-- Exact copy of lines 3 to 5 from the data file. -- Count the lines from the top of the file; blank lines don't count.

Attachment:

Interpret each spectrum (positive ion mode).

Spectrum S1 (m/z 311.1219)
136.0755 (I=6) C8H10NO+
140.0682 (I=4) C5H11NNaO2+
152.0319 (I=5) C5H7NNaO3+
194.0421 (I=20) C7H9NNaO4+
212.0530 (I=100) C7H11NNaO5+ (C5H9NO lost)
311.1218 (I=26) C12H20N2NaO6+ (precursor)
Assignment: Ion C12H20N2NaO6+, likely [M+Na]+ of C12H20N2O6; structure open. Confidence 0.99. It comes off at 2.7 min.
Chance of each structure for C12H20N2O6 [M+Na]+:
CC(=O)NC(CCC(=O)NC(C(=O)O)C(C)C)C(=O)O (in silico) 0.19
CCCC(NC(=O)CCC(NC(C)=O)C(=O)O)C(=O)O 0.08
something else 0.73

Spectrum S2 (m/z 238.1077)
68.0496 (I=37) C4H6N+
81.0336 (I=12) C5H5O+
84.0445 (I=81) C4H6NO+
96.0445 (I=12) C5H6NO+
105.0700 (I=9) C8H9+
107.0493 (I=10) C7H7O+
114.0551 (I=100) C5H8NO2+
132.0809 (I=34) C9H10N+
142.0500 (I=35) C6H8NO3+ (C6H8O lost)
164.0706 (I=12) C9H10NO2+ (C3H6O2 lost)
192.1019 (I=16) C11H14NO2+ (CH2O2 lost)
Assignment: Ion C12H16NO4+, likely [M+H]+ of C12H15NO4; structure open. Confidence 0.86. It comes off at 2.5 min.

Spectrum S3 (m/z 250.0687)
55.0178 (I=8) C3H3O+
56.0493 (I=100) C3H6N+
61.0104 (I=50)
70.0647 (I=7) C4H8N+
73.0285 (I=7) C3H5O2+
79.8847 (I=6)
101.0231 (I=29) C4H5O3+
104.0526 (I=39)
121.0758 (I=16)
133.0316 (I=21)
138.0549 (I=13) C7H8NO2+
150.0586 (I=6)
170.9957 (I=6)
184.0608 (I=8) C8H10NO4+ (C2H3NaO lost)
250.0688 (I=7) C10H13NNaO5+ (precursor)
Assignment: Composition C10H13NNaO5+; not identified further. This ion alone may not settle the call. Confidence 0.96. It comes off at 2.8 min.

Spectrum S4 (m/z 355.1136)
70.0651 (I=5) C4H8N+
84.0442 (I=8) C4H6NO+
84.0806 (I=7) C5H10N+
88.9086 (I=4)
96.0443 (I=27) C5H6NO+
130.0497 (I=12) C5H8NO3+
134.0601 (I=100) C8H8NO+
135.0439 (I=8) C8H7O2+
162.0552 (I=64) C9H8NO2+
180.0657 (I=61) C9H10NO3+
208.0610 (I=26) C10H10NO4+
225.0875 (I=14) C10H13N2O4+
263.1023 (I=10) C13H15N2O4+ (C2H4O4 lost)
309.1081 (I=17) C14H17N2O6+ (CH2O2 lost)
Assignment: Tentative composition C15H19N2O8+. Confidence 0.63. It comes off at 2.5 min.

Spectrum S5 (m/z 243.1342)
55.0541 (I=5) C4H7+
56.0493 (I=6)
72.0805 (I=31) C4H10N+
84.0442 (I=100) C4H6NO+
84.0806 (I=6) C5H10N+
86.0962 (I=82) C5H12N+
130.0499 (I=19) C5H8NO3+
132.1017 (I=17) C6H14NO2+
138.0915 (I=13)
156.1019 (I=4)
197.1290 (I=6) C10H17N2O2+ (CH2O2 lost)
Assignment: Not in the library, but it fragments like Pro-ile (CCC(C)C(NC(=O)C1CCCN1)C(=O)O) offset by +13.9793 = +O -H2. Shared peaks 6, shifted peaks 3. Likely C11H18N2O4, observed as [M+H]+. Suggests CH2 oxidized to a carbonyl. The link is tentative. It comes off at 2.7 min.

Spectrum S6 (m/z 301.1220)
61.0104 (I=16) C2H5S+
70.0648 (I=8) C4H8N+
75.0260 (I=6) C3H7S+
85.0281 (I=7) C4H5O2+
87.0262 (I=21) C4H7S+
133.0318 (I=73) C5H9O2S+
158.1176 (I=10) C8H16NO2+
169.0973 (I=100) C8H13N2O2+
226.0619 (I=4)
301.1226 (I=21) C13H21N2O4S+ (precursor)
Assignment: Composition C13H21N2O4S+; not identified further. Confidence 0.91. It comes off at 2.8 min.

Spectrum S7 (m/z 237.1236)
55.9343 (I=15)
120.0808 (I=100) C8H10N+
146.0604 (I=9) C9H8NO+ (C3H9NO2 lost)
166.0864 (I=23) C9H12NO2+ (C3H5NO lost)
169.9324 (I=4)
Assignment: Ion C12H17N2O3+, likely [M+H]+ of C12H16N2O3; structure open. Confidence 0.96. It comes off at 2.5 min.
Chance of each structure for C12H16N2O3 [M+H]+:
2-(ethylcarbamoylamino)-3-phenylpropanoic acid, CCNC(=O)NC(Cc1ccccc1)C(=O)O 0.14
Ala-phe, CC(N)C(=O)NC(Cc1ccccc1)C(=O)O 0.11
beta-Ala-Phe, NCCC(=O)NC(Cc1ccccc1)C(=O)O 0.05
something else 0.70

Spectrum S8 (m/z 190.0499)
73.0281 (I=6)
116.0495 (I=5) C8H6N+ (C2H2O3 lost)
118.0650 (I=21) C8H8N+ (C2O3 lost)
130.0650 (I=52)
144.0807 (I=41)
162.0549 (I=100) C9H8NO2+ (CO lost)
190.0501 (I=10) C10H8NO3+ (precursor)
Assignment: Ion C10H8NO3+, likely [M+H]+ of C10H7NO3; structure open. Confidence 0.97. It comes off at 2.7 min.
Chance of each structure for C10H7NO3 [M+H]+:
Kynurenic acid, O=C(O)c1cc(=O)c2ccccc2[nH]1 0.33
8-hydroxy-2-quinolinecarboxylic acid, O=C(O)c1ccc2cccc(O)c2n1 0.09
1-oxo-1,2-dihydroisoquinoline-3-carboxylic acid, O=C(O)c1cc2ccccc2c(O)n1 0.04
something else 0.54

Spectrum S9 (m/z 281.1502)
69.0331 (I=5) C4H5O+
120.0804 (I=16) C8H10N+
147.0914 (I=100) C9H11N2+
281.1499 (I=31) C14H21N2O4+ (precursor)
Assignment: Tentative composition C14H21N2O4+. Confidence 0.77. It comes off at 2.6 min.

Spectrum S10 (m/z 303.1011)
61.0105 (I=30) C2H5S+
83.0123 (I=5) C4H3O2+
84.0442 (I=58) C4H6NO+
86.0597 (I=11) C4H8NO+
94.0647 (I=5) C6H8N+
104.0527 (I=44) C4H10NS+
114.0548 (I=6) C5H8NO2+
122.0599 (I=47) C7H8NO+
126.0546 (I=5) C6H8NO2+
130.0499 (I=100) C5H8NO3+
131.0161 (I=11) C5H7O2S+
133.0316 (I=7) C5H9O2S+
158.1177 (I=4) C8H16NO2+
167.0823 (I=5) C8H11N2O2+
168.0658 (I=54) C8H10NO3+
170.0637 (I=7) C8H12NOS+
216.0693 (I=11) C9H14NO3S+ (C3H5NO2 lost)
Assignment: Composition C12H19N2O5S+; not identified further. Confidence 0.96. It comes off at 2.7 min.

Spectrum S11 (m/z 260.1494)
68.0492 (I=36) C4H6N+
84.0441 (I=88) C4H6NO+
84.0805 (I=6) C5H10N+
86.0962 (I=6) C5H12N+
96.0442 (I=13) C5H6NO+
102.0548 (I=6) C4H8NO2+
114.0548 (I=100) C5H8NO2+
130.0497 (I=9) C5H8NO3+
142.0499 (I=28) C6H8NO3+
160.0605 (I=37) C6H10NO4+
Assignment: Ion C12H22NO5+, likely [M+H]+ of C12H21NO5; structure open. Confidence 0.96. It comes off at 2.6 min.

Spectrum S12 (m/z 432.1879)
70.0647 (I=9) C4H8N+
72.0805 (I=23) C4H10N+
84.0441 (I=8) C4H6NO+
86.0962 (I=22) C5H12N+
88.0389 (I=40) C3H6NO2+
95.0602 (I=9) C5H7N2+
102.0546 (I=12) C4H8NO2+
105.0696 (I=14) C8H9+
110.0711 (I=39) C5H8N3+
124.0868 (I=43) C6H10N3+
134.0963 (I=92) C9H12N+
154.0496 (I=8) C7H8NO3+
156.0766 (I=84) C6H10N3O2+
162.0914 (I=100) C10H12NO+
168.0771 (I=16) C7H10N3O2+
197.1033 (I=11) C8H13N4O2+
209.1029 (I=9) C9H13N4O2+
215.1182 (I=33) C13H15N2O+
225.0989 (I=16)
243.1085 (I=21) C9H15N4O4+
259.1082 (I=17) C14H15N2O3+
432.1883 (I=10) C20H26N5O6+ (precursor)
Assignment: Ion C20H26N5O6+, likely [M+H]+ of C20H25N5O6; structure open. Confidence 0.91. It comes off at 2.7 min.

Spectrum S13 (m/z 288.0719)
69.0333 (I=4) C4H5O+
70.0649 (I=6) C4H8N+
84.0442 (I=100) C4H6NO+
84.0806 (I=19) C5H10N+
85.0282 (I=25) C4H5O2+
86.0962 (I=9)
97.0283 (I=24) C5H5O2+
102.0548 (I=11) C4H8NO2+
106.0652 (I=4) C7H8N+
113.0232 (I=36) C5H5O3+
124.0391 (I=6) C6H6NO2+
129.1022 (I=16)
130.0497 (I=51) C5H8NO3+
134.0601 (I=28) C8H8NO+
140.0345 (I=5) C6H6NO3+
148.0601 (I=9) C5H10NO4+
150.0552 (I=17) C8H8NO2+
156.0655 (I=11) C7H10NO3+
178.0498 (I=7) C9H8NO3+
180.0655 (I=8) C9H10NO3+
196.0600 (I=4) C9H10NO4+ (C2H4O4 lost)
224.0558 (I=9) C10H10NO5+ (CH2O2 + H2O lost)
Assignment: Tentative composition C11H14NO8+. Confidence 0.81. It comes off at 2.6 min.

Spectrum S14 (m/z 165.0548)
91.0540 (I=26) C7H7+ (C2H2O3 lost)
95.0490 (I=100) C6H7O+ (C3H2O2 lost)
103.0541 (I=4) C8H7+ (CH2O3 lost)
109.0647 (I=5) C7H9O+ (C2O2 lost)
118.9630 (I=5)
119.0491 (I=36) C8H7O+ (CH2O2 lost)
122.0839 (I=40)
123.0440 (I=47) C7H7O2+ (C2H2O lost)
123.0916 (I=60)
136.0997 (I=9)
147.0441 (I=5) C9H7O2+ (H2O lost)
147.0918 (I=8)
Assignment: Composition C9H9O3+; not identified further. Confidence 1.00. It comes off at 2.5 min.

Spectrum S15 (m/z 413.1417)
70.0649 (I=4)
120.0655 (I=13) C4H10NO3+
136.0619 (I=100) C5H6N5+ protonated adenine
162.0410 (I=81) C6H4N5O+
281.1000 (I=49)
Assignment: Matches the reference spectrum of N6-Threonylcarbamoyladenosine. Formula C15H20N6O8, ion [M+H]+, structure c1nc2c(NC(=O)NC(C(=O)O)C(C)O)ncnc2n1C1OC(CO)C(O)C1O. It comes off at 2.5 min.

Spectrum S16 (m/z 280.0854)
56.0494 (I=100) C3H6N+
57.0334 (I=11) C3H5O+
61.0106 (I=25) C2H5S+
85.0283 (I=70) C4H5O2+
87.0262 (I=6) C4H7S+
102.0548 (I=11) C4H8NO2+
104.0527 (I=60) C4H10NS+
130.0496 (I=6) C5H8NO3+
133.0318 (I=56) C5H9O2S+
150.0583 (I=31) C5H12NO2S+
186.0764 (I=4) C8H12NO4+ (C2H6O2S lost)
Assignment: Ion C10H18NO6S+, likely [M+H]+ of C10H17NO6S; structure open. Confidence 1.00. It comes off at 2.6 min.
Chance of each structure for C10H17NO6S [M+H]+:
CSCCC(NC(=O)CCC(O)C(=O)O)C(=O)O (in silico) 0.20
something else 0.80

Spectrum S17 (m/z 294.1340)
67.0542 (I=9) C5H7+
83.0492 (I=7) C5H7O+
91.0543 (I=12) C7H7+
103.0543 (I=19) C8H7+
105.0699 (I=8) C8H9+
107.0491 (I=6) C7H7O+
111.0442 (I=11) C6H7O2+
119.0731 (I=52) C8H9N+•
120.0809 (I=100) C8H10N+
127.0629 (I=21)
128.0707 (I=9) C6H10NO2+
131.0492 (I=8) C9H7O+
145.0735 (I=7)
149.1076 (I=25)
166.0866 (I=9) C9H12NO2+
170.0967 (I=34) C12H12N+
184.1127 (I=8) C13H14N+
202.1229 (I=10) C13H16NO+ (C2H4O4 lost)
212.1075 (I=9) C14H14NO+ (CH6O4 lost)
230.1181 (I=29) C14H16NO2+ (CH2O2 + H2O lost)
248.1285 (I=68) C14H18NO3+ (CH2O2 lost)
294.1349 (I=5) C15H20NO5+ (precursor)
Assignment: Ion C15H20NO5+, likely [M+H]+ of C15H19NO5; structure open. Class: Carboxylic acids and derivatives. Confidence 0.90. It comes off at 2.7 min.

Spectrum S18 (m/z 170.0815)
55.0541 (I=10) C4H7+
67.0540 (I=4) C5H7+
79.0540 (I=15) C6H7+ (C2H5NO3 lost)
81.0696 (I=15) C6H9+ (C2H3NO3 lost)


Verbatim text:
136.0755 (I=6) C8H10NO+
140.0682 (I=4) C5H11NNaO2+
152.0319 (I=5) C5H7NNaO3+